Rep. Mike Rogers (R-MI), the chairman of the House Intelligence Committee, dismissed a conspiracy about the attacks on U.S. diplomatic post in Benghazi, Libya during an appearance on Fox News on Tuesday, undermining a storyline actively promoted by the conservative news network.
On Friday, Fox aired a special about a new book from five commandos who were guarding the CIA annex in Benghazi on the night of Sep. 11, 2012. They claim that the chief of the CIA annex in Benghazi gave a stand down order that prevented forces from rescuing U.S. ambassador Chris Stevens and other Americans. The charges echoed long-standing theories, perpetuated by Republican lawmakers and conservative commentators, claiming that the Obama administration bongled the rescue mission and later sought to cover it up.
But Rogers, whose committee found that no such “stand down” order was given, defended the station chief’s momentary hesitation and accused lawyers connected with the men and their book of lodging sensationalistic claims in order to sell more books.
“The problem is what happened was the commander on the ground, this guy they’re calling Bob, when these folks came up, they got in the vehicle and said, ‘we made a promise, we’re going,’ he said, ‘wait a minute. I need to figure out a, what’s going on and b, if I can get you any better weapons and maybe even some help to go,” Rogers explained, adding, “it was the commander on the ground making the decision. I think it took 23 minutes before they all, including that commander, by the way, got in a car and went over and rescued those individuals.”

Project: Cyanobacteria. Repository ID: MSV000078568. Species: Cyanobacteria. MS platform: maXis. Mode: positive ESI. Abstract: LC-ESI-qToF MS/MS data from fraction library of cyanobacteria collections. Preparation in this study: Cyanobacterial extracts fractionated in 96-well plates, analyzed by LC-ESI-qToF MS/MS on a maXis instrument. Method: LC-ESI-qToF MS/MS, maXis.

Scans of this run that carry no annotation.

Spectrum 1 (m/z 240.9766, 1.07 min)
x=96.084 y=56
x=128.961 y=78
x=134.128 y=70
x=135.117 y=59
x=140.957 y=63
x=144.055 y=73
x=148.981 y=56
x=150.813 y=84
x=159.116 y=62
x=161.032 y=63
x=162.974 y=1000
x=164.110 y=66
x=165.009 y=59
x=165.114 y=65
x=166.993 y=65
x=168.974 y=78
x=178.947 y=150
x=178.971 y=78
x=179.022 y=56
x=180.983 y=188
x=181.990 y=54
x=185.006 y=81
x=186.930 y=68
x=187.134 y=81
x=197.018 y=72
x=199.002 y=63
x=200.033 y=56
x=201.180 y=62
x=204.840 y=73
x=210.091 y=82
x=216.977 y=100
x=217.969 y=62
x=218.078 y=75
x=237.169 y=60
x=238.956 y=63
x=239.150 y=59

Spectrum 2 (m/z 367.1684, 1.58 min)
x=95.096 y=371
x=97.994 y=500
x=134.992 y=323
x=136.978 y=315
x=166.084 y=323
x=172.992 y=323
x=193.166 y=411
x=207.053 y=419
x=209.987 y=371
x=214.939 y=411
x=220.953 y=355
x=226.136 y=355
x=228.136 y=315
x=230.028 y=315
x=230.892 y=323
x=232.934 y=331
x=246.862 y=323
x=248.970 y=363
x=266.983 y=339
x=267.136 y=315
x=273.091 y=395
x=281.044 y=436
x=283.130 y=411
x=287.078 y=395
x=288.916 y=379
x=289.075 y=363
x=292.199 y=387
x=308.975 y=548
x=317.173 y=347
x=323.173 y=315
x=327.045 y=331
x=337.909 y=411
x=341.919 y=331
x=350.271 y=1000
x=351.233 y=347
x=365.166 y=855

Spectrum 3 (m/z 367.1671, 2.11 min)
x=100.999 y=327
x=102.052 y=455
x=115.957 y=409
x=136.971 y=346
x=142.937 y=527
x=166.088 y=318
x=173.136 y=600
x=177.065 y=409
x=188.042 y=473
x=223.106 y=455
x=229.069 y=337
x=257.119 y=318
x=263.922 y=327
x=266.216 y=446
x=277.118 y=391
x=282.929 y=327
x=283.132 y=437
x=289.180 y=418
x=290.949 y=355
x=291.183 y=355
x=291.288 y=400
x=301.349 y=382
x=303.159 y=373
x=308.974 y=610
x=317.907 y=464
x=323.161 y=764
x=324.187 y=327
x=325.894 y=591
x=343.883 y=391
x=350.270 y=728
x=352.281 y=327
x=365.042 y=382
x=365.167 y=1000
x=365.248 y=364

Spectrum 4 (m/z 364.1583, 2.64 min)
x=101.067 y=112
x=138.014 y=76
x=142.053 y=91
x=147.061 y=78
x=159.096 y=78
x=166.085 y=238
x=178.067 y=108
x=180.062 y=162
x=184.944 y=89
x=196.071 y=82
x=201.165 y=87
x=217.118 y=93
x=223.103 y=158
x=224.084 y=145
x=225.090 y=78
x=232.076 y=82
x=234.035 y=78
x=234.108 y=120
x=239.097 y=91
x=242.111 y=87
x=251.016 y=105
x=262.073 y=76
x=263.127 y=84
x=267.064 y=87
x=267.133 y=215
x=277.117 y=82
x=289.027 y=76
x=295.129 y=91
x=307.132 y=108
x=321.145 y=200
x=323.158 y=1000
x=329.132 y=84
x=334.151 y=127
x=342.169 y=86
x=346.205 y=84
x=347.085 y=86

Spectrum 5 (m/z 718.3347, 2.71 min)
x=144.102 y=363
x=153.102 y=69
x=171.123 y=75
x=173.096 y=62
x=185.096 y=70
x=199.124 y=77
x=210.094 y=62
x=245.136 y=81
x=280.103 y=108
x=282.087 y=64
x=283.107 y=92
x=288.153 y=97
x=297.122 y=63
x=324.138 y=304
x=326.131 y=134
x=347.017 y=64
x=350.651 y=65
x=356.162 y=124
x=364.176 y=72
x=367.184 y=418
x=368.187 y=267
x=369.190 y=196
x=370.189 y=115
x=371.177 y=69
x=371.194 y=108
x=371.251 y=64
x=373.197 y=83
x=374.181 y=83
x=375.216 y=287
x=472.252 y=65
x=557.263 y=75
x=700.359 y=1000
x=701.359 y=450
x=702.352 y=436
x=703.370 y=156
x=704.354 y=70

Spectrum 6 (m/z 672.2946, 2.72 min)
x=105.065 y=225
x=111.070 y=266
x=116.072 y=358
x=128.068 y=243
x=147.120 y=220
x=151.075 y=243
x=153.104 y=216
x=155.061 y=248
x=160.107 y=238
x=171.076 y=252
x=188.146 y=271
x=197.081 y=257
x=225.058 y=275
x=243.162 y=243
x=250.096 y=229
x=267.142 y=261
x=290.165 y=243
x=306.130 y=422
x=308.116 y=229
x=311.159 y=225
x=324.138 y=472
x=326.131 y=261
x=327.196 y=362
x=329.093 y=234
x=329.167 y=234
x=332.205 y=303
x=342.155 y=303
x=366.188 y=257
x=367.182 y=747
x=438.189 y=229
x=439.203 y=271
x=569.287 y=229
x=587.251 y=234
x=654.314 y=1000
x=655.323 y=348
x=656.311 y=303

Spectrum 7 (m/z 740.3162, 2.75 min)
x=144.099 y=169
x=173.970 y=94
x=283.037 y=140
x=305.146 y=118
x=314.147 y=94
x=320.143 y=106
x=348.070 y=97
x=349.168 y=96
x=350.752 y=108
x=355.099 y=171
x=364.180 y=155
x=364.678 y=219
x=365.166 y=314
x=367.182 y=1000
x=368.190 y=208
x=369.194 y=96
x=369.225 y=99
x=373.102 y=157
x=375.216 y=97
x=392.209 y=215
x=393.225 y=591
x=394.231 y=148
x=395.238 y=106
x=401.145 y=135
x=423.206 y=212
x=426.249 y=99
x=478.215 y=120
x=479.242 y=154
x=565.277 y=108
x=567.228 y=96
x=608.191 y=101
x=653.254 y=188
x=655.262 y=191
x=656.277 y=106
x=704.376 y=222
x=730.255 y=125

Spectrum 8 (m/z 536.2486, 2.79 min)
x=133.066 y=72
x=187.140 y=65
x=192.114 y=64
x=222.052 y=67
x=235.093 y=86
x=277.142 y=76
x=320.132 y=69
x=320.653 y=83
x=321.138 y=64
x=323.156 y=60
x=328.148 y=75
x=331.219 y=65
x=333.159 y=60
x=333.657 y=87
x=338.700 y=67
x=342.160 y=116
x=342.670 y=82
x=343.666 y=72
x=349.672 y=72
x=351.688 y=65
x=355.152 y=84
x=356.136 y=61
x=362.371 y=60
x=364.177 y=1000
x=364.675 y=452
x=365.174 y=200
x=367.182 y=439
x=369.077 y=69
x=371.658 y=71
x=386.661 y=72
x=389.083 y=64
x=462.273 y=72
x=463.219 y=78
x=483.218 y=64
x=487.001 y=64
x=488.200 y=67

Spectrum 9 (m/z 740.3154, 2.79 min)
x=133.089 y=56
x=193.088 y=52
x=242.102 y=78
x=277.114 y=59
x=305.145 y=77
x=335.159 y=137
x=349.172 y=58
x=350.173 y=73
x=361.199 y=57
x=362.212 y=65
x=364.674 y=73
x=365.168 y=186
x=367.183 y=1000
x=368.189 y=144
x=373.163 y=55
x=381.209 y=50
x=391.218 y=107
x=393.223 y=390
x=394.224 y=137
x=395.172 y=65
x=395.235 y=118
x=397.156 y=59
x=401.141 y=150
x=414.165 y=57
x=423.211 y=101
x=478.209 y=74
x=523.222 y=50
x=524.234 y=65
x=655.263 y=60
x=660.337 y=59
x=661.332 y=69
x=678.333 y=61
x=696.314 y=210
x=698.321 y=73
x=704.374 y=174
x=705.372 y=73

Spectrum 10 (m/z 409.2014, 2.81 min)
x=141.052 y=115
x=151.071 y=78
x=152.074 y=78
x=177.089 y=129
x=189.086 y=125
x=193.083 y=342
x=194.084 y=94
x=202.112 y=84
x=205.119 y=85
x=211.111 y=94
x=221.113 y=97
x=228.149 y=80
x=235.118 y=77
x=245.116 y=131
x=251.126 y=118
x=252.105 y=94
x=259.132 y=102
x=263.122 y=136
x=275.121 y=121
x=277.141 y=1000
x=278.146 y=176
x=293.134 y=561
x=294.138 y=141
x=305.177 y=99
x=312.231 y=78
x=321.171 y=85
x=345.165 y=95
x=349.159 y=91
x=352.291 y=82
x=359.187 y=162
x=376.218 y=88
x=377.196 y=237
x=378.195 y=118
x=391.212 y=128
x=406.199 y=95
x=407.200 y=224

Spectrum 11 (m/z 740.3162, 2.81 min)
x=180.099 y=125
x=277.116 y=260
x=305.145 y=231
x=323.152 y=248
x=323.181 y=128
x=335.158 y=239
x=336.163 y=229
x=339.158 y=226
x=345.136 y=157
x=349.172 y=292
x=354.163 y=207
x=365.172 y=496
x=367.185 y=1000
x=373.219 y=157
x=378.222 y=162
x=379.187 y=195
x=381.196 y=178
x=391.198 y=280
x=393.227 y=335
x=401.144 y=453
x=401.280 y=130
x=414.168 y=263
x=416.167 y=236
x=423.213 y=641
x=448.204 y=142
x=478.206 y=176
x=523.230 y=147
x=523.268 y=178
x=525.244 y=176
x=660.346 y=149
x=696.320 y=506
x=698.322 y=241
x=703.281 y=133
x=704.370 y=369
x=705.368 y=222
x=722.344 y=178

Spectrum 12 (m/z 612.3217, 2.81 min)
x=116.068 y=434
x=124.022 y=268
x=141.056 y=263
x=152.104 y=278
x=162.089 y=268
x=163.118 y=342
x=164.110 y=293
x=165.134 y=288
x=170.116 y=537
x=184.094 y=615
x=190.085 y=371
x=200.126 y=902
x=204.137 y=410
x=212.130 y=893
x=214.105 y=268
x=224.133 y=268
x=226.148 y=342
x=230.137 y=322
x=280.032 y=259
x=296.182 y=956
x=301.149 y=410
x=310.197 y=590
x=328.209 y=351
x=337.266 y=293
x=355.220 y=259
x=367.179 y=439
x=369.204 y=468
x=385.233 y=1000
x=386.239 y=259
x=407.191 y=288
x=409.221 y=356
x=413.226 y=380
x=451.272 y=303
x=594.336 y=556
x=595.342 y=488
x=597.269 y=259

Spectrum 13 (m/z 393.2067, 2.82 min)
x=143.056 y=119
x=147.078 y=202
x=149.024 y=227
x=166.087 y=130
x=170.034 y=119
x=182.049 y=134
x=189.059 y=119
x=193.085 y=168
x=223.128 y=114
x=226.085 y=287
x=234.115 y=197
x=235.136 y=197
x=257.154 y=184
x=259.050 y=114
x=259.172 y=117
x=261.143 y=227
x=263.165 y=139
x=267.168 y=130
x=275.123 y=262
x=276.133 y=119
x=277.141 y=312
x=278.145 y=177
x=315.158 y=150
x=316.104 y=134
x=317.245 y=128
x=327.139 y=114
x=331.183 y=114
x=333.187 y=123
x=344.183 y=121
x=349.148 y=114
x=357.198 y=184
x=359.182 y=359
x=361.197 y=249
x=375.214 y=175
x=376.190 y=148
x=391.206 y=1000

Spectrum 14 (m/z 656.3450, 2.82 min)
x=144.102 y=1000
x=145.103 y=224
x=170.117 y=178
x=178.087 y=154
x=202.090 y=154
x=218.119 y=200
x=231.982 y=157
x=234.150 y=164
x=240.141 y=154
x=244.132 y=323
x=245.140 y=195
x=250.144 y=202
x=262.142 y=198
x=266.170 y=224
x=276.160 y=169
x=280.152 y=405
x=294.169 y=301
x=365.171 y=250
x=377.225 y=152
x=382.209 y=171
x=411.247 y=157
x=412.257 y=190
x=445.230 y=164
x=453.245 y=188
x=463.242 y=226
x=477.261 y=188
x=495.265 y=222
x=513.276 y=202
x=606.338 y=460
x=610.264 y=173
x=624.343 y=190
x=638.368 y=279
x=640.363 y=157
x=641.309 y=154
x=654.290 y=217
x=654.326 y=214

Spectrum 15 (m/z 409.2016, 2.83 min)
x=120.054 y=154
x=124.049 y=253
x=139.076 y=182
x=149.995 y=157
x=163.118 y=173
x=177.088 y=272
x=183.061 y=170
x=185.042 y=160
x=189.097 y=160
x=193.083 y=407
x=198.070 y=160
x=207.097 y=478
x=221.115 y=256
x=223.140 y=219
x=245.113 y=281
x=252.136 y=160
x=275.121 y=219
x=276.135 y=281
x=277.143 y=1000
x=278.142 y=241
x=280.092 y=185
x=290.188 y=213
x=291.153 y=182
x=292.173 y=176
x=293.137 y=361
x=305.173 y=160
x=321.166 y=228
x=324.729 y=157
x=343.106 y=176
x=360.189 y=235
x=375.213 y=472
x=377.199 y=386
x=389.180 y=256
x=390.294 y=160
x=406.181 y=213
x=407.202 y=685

Asked about accusations made by the commandos’ lawyer that intelligence committee sought to intimidate and dismiss the men in order to protect former Secretary of State Hillary Clinton, Rogers bristled.
“The lawyers asked that none of their testimony be released until after their book was out and being sold,” he said. “I think you have lawyers who have a financial interest in this certainly making allegations that are far from true.”
Obama administration and Defense Department officials have repeatedly debunked claims of a “stand down” order. In February of 2013, Joint Chiefs chairman, Gen. Martin Dempsey explained to the Senate “these are not aircraft on strip alert” and then-secretary of Defense Leon Panetta testified that “without an adequate warning, there was not enough time given the speed of the attack for armed military assets to respond.” The Republican-led House Armed Services Committee similarly concluded that U.S. military would have been unable to respond in time to the attacks.